This month, the Nevada Native Caucus is happy to celebrate the success of the second-annual Native Youth Toy Drive. Our Caucus successfully raised enough funds to connect donations for the students of the Fort McDermitt Paiute and Shoshone Tribe, the Duckwater Shoshone Tribe, and Clark County Native foster youth. 

We would like to thank community partners who were pivotal to the success of the toy drive, including the Las Vegas Indian Center. We also want to thank the Nye County Democrats, the Clark County Democratic Party, and the Red Rock Democrats for their support and donations. 

We want to single out certain individuals without which the toy drive would not have been possible. Dr. Leslie Molina, Principal of the McDermitt Combined Schools, was instrumental to the students receiving the gifts they deserve. Debbie O’Neal, health analyst/benefits coordinator and social services director of the Duckwater Shoshone Tribe, was an absolute joy to work with, as was teacher aide Darla Camas. Finally, we want to recognize the special effort of Duckwater’s Chief of Police Jamie Lucas, who drove down to Las Vegas last week to pick up the nineteen gifts for Duckwater in person. 

Through thick and thin, through easy and hard weather, the collective efforts of everyone mentioned here allowed the Caucus to succeed this year in ensuring Native youth were able – in some small way – to have better holidays than they otherwise would have. Thank you for all your support, friends and relatives near and far, and we will see you next year!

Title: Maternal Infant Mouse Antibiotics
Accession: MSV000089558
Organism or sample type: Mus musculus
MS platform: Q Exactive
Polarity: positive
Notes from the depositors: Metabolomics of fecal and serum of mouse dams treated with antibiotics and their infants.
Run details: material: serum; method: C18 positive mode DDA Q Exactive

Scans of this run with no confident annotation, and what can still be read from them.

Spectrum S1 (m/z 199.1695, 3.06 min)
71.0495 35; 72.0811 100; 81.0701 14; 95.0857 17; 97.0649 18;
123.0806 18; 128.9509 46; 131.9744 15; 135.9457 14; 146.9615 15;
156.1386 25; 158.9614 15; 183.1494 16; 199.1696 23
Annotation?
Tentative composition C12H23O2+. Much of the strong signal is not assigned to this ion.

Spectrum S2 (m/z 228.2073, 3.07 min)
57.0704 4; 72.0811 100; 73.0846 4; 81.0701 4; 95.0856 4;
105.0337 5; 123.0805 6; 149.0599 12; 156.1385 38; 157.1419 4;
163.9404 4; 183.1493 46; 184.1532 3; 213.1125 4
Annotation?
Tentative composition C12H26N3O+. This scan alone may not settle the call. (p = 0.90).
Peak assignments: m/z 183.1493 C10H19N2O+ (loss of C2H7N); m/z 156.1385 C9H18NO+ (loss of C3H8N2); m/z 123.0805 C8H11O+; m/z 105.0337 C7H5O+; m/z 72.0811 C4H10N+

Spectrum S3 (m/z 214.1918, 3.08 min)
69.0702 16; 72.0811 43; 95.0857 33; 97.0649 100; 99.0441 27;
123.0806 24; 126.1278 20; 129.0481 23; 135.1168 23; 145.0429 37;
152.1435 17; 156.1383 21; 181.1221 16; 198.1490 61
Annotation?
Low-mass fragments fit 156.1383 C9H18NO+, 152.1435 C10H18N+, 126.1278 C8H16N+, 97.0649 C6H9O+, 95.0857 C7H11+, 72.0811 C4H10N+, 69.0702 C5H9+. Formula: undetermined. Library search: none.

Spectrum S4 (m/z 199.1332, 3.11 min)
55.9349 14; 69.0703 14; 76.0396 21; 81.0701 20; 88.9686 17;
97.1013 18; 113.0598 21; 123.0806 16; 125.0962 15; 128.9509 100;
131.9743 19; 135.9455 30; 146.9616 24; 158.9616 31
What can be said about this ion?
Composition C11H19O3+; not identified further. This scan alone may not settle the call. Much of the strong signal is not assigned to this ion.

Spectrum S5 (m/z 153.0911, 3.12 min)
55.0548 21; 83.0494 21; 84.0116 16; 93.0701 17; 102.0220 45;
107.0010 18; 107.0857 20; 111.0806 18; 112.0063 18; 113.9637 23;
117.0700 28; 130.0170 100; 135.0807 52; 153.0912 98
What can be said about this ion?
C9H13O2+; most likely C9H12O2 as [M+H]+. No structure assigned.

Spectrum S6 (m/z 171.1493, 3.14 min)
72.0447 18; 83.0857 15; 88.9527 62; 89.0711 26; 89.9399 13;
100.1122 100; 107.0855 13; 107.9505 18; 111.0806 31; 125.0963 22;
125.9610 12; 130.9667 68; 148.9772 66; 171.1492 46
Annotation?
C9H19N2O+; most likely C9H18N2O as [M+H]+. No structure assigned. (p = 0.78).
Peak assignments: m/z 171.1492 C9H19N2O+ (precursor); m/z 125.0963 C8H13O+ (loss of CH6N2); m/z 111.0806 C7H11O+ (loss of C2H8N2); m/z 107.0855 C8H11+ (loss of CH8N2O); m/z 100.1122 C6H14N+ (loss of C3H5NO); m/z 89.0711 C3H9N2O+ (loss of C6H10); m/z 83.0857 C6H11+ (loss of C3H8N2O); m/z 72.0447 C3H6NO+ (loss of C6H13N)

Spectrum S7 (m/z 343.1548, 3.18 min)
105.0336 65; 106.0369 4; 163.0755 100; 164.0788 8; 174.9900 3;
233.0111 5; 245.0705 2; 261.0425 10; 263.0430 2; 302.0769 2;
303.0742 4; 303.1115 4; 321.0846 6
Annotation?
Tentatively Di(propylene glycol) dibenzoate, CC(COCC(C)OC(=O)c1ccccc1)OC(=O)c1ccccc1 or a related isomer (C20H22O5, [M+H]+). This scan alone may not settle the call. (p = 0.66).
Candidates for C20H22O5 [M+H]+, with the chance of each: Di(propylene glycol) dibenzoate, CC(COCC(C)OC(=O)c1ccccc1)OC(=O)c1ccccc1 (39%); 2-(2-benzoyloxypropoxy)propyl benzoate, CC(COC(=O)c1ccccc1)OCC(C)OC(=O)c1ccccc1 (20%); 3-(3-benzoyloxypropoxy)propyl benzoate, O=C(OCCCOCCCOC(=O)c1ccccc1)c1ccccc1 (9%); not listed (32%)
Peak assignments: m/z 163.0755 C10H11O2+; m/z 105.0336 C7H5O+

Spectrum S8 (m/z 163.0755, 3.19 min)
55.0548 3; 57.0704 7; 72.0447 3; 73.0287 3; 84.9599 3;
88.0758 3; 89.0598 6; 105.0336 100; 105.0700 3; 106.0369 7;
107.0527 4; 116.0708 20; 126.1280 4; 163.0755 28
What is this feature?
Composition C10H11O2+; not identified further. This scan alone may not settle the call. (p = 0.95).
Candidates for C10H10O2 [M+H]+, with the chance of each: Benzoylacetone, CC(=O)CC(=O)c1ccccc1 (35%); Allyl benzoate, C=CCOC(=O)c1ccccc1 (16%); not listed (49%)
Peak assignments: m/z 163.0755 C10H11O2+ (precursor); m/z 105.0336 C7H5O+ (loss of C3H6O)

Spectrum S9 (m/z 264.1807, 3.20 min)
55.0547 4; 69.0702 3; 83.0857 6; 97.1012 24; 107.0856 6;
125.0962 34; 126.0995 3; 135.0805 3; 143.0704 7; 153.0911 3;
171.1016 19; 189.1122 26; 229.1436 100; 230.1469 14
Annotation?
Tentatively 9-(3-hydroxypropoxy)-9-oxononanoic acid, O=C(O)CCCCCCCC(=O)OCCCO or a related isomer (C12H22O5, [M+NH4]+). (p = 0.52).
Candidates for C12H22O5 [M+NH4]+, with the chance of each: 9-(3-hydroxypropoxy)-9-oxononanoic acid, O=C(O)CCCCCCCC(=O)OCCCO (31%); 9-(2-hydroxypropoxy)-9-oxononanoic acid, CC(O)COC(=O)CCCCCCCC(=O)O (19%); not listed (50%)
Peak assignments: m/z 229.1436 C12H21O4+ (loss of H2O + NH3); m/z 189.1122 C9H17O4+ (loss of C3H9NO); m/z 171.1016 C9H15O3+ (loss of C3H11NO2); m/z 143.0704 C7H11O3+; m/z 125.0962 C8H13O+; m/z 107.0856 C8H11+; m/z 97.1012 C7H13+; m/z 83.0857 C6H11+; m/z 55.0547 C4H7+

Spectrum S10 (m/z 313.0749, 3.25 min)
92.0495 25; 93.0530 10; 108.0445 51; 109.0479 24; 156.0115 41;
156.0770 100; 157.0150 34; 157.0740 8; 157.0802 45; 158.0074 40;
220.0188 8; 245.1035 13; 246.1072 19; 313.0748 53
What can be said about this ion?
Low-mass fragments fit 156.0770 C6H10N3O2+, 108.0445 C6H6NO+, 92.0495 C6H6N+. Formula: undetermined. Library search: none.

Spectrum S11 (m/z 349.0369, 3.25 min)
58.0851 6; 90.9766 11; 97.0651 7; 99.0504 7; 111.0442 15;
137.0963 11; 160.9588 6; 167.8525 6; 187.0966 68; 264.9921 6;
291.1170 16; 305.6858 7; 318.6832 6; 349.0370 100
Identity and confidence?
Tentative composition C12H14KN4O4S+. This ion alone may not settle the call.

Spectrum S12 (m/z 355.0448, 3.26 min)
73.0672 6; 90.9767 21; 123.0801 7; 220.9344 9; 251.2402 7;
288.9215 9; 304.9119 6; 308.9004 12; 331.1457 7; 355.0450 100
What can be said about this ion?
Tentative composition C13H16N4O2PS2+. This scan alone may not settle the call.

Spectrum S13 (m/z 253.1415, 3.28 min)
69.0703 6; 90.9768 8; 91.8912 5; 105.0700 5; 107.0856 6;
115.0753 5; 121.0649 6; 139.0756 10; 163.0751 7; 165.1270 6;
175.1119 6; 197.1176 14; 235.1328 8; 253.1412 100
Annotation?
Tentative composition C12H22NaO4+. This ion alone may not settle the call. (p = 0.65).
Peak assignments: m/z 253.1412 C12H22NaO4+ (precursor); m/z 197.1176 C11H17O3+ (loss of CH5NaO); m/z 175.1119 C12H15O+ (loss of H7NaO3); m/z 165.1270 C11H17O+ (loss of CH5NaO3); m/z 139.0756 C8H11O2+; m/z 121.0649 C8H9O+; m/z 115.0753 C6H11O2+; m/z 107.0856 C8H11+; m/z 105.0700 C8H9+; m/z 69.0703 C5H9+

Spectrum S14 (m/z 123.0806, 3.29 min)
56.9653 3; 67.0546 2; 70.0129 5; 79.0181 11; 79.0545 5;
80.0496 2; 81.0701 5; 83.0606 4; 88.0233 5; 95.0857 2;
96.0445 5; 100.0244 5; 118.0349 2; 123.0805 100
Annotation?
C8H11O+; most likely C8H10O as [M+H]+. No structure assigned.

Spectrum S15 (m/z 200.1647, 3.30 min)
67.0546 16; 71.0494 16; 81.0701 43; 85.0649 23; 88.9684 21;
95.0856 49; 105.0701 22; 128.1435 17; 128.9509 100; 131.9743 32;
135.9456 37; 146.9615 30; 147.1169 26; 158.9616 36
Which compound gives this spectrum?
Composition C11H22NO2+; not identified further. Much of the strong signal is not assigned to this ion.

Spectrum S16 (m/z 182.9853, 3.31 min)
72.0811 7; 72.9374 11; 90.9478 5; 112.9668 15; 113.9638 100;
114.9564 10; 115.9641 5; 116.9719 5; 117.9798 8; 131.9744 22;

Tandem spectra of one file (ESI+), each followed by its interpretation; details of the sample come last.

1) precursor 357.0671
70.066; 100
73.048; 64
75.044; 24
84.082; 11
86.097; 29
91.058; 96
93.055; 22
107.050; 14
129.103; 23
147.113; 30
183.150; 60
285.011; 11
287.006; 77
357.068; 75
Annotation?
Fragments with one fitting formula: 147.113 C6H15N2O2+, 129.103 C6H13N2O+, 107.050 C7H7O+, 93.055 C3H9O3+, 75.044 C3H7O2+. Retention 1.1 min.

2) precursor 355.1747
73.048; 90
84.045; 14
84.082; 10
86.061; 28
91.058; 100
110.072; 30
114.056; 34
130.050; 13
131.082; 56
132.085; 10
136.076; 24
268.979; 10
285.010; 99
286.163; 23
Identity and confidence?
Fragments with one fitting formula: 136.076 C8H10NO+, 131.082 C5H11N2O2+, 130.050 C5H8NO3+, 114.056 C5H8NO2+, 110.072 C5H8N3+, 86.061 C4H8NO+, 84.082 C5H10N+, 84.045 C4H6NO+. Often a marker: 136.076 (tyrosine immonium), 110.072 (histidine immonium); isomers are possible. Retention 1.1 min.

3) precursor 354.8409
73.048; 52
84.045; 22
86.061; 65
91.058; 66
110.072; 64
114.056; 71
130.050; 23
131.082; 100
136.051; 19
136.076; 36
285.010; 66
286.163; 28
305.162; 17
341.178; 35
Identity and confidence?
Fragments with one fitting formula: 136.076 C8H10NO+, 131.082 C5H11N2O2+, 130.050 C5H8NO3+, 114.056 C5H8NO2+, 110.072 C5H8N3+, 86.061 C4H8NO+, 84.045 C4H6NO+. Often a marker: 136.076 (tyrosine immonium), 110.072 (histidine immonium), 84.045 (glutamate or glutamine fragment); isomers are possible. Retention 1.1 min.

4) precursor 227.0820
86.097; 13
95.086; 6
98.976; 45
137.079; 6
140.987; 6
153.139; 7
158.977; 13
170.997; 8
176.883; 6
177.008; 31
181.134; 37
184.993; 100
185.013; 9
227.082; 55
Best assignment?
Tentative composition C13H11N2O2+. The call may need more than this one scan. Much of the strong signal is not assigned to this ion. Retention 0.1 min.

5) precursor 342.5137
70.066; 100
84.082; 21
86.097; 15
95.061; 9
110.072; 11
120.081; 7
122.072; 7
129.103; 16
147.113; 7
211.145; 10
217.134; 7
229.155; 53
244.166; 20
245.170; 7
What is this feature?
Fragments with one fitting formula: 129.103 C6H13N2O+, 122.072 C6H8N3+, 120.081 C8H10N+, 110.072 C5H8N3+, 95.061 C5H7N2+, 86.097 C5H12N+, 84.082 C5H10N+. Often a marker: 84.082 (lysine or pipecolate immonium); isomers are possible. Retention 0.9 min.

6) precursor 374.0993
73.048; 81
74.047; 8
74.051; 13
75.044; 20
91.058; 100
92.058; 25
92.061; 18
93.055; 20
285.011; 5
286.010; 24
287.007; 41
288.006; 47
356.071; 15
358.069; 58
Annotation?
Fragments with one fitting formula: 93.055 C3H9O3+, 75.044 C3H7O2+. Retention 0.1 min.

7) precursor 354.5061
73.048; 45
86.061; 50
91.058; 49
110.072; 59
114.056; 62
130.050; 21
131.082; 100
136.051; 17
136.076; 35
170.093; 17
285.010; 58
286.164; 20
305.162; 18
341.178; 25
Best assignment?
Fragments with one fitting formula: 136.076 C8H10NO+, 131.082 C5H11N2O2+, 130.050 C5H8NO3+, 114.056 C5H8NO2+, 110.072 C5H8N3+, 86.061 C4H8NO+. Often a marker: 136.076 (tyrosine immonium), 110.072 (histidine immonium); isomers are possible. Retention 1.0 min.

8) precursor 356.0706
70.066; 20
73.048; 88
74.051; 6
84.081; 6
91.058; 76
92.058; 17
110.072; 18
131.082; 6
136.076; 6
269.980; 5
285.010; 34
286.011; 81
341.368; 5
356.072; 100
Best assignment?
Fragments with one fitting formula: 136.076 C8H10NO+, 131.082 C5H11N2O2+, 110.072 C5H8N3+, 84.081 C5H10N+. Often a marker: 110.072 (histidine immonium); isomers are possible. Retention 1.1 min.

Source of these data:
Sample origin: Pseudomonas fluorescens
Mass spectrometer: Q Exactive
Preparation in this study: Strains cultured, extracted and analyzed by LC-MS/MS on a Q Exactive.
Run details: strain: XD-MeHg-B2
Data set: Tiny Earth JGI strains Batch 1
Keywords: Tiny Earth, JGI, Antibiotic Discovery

The Nevada Native American Caucus is happy to celebrate Indigenous People’s Day with our fellow Democrats! On this day, we take a moment to feel our collective joy in ourselves, our relatives, and the land. We also take this day to acknowledge the need for our government to move beyond proclamations and toward true justice for our people.

We ask our leaders to make Indigenous Peoples Day a formal holiday, just as we recently saw with Juneteenth. Even more importantly, we hope that our leaders commit to honoring our treaties and to strengthening Tribal sovereignty. This begins first at Peehee mu’huh. Our leaders must halt the project at Thacker Pass, as free, prior, and informed consent remains unattained. The Administration must heed Tribal calls to cancel the Dakota Access Pipeline, as well. Finally, the Indian Child Welfare Act of 1978 must be protected at all costs. We hope that our leaders commit to these goals and remember them, and the needs of Indian Country, on this Indigenous Peoples Day.


We are deeply disappointed by the decision by US District Judge Miranda Du to not grant a preliminary injunction at Thacker Pass. This decision paves the way for archaeological interference and the eventual severe exploitation of Peehee mu’huh.